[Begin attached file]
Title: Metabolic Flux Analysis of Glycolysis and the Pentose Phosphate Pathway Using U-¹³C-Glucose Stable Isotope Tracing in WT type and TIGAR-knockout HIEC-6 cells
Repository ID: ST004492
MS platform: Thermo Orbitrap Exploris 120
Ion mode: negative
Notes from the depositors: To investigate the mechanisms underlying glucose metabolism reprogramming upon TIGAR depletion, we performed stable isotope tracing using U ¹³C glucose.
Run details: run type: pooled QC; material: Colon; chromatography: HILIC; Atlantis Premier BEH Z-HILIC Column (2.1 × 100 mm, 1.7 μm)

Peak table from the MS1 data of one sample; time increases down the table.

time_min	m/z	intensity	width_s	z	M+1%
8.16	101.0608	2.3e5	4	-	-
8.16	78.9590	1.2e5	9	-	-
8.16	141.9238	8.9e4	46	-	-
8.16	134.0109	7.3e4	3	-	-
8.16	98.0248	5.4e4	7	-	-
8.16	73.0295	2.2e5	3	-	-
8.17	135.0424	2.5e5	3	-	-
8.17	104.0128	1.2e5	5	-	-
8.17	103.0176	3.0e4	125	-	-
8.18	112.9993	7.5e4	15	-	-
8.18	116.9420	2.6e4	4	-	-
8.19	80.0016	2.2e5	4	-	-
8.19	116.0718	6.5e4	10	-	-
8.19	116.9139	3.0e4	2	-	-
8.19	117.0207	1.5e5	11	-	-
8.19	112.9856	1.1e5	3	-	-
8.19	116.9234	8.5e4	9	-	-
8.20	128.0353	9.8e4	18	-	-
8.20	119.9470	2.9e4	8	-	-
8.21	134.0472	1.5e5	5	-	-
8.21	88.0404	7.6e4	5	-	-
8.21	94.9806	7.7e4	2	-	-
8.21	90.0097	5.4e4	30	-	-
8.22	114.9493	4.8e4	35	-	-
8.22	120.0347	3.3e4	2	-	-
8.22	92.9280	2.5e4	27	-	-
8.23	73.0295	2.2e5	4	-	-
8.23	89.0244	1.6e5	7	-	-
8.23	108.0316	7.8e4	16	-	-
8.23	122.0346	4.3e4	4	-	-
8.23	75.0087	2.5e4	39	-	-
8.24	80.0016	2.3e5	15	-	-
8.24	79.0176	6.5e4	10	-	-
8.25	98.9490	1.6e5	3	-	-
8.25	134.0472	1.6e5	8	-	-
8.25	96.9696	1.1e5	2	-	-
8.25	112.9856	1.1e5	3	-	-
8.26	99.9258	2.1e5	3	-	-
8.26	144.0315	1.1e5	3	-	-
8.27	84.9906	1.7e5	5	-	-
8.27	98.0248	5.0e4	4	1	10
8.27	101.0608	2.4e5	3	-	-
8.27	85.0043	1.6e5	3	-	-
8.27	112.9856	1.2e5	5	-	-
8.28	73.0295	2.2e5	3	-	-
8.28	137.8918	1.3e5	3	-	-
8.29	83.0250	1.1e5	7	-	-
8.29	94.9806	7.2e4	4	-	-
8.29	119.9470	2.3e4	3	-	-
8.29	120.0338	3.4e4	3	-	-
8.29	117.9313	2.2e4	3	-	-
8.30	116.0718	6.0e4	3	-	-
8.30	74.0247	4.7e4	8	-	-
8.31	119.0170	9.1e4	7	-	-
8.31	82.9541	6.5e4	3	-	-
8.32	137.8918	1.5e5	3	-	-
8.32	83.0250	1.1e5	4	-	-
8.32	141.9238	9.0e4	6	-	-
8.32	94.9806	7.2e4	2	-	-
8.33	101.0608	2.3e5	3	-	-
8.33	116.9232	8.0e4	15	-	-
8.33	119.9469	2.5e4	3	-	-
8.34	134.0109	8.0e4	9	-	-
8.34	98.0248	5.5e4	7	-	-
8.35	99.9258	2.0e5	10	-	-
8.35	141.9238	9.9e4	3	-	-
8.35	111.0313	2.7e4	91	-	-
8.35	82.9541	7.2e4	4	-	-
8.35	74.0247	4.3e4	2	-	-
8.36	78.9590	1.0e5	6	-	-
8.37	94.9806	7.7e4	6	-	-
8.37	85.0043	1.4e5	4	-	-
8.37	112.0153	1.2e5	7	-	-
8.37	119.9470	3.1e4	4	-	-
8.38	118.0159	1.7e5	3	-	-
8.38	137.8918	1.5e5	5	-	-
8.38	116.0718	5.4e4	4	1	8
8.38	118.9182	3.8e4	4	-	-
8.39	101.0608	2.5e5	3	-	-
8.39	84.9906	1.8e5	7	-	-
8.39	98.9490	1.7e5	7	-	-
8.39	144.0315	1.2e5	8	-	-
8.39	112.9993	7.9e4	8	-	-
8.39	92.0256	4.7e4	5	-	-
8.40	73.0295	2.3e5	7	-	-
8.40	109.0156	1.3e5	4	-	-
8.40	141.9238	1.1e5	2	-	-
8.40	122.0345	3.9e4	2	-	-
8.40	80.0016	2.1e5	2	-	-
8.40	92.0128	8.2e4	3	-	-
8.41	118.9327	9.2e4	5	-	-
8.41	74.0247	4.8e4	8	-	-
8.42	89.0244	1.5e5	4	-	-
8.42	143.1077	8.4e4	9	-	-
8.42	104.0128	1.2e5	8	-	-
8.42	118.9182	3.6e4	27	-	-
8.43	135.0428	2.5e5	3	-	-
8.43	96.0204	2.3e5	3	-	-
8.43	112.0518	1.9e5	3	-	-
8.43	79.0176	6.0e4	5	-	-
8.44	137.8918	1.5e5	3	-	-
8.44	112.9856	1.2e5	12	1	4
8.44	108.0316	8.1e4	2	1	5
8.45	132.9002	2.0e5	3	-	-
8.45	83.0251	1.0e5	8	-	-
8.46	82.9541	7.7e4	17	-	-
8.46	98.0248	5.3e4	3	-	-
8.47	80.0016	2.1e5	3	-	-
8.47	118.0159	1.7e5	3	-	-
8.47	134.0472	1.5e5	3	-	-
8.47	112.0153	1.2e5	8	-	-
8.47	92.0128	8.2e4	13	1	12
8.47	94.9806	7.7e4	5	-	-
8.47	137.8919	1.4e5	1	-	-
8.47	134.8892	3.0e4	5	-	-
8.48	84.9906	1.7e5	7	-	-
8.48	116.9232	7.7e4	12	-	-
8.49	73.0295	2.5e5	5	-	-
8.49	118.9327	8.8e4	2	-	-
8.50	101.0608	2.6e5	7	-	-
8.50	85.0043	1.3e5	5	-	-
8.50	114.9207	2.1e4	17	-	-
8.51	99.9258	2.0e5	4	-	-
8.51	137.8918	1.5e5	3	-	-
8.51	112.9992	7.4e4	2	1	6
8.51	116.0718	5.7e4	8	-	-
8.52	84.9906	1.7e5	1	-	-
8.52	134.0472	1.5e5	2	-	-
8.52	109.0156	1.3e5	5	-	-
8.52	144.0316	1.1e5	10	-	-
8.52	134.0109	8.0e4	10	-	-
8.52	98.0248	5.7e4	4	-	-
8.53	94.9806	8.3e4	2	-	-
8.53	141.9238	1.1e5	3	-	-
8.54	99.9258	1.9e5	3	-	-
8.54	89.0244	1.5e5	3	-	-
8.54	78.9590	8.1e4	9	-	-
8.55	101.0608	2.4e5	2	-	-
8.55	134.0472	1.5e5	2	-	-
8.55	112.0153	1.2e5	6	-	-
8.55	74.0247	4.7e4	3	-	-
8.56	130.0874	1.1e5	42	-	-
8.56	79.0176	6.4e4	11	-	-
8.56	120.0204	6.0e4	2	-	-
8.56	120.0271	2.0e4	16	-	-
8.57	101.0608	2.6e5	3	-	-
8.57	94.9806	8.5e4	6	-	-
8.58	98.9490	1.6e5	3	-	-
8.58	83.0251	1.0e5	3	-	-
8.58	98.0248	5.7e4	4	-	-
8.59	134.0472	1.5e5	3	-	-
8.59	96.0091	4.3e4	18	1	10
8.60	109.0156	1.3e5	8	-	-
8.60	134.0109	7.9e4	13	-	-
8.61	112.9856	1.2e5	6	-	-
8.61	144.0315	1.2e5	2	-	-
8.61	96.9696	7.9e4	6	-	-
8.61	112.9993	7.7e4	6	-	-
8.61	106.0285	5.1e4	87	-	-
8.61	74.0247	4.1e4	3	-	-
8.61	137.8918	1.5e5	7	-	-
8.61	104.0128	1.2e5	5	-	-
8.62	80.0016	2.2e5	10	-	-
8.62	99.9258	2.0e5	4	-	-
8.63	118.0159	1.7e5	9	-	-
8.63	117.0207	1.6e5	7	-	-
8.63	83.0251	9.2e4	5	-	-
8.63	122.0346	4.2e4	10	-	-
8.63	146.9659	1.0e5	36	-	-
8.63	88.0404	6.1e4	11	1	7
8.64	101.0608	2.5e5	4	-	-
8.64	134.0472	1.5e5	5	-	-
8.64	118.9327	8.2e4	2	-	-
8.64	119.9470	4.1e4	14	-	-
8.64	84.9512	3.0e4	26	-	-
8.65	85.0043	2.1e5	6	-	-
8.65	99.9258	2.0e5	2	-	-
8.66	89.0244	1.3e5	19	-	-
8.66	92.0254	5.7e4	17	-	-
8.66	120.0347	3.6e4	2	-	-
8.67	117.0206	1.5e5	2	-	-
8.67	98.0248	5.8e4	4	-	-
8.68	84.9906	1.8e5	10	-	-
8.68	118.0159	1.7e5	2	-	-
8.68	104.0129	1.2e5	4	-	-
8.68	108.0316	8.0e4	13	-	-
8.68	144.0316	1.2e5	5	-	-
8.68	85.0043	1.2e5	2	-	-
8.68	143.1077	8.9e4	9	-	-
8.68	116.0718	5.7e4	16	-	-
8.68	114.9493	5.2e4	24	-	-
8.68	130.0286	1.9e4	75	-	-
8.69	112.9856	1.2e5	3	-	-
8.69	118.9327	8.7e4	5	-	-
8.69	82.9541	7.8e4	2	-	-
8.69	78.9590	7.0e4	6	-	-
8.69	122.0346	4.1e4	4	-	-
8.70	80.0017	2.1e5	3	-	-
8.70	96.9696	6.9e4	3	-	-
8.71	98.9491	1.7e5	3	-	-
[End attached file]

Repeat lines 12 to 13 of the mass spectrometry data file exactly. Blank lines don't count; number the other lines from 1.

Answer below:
8.16	134.0109	7.3e4	3	-	-
8.16	98.0248	5.4e4	7	-	-